Users in India should have opt-in rights

Rediff, McAfee

Last year I posted on “Indian websites haven’t earned my trust“. What had annoyed me enough to write that piece was moneycontrol.com. Once it got hold of my email, it started sending me an email a day with an inane “Sensex was down 89 points, your networth?” Unsubscribing hasn’t worked so far. Eventually, I relegated it to “spam” in my email client where it finds company with all the Viagra and penny stock spam. I wonder what they’ve done with my email though. Probably sold it half a dozen times already, along with those of a thousand other unsuspecting subscribers.
Email spamming is one nuisance. Another one is pop-up ads. Especially, the ones that pop-up behind your current window. And the worst ones – that throw a pop-up every 5 minutes. Rediff.com does all of the above. It also installs adware on its subscribers machines. And of course, it spams (39 emails a week!) like any other good Indian consumer website. Take a look at McAfee’s site advisor analysis of rediff.com.

A different kind of spamming is what Airtel does. When I go to India, I use a pre-paid Airtel phone. After every call I get a message, usually selling ring tones. In addition, half a dozen text messages a day, also selling ring tones. But the worst, are these calls that I get with a recorded message at the other end. Other people feel the same teeth-gnashing anger at these as I do.

This has got to stop. Its becoming a race to the bottom of the worst kind. Here are my recommendations:

1. Email spam needs to be legislated against. The US has something called the CAN-SPAM act, but for India I prefer something similar to the UK version of it which requires the owners permission (opt-in) before a website can send out bulk email. US law requires the website to strictly operate an “Unsubscribe” feature (opt-out). This is not sufficient in the “chalta hai” Indian scenario. An opt-in will require a post facto audit trail, which is good.

2. Intrusive ads on websites and pop-up ads are hard to legislate against. Pop-up windows have legitimate uses also and there is no bright line separating intrusive from non-intrusive ads. Browser technology attempts to block pop-ups but the pop-up advertisers are winning this nuclear arms race, so far. No, I don’t think legislation is the answer. I think we should leave this to the market to sort out. If there is enough competition, someone will break from the pack and actually try to provide a superior user experience. So far none of the leading dailies seems to be keen to do this. But it will happen when they start losing their most discerning readers to Yahoo India and Google India.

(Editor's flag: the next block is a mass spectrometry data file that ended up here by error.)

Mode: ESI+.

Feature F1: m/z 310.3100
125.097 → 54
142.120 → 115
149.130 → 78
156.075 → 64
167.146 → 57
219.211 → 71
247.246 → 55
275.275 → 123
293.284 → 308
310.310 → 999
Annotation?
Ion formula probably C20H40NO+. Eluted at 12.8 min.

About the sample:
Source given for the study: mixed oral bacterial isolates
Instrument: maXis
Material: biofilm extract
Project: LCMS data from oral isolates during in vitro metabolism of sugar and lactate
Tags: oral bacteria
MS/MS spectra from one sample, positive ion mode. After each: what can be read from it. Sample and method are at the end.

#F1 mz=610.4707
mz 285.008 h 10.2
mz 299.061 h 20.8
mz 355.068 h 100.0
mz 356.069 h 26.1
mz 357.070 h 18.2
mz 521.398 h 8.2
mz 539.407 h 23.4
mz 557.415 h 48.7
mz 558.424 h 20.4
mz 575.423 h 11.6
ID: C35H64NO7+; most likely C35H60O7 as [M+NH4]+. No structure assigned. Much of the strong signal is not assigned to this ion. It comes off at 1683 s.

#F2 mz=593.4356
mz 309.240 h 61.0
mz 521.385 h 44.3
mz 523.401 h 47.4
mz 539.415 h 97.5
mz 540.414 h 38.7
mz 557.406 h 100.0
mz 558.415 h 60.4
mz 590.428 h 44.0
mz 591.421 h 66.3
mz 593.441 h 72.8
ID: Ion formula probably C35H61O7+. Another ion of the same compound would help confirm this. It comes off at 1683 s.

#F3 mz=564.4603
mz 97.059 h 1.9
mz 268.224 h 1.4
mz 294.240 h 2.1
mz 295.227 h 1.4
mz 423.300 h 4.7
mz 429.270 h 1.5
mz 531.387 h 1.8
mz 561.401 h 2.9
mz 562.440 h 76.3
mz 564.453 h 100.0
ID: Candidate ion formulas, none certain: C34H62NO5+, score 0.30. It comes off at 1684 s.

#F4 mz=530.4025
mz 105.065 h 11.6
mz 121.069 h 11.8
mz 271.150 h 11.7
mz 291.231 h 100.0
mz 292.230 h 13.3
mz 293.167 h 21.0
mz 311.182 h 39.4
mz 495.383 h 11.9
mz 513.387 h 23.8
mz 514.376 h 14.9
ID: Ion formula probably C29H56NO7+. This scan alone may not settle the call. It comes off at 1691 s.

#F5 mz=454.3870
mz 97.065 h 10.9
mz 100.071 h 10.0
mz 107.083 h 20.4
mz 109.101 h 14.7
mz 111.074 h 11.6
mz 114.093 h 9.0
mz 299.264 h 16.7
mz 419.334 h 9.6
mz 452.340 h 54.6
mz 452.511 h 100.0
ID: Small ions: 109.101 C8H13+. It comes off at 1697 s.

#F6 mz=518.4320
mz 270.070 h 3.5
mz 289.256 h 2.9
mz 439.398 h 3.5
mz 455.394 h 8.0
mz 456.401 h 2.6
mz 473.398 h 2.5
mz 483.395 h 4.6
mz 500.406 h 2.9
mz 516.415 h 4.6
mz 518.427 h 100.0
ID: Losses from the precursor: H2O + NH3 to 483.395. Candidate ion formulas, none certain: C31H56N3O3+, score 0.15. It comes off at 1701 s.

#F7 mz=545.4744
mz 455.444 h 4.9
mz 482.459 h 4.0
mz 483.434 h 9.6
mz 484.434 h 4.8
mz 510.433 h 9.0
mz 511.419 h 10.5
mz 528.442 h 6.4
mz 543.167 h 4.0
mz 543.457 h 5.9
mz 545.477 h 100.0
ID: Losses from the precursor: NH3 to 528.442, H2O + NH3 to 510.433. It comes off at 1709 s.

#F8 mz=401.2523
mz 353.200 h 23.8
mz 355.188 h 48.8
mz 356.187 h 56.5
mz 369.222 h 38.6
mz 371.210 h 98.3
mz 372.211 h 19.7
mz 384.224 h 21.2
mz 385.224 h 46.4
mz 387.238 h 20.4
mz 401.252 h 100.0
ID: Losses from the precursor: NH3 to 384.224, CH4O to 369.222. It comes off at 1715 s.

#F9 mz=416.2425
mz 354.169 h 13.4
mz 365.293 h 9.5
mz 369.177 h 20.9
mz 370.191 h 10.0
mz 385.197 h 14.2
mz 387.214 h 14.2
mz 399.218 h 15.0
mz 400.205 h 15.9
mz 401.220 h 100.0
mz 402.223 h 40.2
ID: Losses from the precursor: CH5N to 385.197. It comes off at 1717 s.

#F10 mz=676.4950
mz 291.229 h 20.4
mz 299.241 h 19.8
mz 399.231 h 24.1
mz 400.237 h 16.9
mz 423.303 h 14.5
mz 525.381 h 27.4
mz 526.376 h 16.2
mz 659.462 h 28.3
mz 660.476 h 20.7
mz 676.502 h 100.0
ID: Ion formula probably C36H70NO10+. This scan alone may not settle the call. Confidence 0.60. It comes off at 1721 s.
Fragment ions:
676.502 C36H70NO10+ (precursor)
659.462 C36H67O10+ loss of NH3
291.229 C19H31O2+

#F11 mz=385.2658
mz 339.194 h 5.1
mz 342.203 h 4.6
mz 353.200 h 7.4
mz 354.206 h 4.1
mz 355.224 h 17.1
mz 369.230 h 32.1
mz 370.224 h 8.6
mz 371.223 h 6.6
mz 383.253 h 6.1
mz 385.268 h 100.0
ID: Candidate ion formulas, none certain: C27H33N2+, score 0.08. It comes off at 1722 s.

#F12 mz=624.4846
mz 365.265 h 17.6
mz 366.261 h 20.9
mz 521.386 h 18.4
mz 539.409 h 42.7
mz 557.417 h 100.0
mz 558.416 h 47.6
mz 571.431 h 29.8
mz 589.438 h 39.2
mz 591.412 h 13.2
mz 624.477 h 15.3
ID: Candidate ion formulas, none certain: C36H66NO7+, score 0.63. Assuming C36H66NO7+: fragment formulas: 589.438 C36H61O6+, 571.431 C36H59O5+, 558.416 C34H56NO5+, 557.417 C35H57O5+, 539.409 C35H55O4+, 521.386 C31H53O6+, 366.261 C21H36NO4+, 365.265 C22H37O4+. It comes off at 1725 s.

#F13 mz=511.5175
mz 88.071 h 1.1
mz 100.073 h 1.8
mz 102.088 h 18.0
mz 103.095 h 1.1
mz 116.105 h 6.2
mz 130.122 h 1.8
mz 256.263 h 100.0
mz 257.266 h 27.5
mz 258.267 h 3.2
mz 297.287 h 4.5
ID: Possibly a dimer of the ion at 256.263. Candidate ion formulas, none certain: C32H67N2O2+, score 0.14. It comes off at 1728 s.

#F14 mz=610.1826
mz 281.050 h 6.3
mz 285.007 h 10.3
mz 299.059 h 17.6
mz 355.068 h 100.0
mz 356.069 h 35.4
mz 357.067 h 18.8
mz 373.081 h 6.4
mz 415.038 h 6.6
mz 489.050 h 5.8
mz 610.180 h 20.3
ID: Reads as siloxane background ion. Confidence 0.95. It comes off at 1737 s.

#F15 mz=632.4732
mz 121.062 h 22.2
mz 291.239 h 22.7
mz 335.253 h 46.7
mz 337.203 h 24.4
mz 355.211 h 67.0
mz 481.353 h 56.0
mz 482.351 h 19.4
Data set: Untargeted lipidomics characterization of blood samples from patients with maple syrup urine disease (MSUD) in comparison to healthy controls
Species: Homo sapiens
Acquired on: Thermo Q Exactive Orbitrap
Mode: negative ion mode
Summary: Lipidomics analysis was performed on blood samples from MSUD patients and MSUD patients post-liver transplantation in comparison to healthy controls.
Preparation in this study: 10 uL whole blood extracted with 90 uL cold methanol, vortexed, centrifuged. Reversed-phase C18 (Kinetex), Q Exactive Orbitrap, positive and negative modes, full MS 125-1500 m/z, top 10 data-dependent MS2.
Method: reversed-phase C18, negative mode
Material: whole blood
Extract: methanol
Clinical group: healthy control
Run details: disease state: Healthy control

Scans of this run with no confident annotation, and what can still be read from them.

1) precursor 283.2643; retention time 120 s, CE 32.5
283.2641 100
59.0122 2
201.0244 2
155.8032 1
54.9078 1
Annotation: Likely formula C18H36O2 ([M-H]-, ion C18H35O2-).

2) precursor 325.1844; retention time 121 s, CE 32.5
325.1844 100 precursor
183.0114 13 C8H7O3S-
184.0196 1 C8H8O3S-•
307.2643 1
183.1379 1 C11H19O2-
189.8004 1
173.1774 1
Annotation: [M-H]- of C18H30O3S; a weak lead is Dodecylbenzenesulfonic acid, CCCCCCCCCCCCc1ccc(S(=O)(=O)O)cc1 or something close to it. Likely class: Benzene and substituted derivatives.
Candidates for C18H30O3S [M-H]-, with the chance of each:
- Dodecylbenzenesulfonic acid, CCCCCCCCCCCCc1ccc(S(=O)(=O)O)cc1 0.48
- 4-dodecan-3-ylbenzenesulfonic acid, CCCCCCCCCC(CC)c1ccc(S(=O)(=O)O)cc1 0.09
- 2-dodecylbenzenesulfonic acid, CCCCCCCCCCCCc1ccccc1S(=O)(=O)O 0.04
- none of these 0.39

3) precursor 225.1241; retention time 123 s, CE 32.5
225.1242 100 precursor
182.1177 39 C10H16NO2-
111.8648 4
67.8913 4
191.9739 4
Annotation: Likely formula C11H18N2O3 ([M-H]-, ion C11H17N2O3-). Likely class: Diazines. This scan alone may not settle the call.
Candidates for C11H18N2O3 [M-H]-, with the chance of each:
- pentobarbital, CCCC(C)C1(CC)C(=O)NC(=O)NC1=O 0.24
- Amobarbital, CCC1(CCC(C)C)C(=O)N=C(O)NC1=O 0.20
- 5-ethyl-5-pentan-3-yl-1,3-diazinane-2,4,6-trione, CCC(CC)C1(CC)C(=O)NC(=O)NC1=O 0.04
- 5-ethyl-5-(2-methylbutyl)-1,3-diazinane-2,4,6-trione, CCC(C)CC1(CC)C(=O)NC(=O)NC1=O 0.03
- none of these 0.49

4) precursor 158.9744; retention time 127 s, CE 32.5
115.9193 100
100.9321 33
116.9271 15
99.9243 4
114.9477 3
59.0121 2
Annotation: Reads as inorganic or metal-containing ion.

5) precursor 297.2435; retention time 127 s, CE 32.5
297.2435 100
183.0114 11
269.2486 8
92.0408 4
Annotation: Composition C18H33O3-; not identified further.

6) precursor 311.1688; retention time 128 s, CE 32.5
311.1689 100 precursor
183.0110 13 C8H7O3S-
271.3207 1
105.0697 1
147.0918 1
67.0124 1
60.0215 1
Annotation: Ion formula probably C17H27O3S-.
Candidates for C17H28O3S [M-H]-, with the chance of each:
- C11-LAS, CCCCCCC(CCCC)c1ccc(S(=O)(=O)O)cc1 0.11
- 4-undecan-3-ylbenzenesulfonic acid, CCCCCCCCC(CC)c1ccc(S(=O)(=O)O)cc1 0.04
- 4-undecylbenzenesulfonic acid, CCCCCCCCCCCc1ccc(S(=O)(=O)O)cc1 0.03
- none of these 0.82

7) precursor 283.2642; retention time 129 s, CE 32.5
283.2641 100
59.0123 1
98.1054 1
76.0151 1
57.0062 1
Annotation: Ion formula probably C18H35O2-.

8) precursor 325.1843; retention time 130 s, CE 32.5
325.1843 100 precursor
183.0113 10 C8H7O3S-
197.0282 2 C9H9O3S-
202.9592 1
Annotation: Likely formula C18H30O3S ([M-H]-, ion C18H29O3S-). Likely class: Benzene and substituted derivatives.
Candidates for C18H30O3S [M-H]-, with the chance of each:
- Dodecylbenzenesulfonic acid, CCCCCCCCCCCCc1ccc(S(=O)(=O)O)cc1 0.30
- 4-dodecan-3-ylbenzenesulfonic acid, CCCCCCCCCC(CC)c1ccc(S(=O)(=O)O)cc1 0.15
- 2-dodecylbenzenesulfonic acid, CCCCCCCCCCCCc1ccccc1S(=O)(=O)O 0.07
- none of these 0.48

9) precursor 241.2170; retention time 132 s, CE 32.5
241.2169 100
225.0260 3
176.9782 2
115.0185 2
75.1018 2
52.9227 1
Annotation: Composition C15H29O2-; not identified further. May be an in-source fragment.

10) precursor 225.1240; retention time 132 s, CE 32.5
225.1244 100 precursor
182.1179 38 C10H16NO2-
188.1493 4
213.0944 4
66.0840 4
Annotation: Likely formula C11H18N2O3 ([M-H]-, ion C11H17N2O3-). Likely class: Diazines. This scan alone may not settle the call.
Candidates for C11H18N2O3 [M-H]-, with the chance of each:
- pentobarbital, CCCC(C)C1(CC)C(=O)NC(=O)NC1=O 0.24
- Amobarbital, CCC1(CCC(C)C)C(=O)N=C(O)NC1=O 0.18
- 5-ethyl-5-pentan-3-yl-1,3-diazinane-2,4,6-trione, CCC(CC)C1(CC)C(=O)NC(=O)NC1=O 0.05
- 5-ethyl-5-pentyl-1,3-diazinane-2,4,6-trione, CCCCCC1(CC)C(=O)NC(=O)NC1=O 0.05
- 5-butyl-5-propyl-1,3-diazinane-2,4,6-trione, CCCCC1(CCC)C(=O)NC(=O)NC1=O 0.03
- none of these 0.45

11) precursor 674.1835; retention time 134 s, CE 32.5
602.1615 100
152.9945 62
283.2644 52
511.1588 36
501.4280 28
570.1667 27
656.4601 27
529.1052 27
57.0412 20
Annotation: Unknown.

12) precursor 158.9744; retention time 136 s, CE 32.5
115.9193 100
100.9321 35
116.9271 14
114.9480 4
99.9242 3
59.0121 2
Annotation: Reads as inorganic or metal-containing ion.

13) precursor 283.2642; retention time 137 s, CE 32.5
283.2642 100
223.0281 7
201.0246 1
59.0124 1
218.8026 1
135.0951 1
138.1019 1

3. Cellular phone companies telemarketing and spamming you with text messages requires legislation. The competition in the market is not strong enough to hope that things will sort themselves out. Telemarketing will be curbed somewhat by the Do Not Call Registry but what about SMS marketing messages? I think they should be banned unless a user opts in.

I wonder if these “Caveat Emptor” type issues in India are a result of hyper-growth (If I lose this customer, there are a dozen more) or just complacence that arises out of getting poor services from public sector banks, telecoms etc. for that past two decades.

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9 Responses to Users in India should have opt-in rights

  1. Sanjay B says:

    Oh definitely, hyper-growth, and apparently assured for years to come, definitely does nothing to spur improvement. But this is true almost generically, only adverse circumstances foster change – towards further efficiency and innovation.
    I have noticed the trend in many businesses – small restaurants (always brimming with customers), builders, airlines, banks – individual customers matter little as long as hordes are lining up outside the gate.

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  2. Neo says:

    completely agree with u.
    infact u missed another prominent indian site – indiatimes.
    they spam you big time.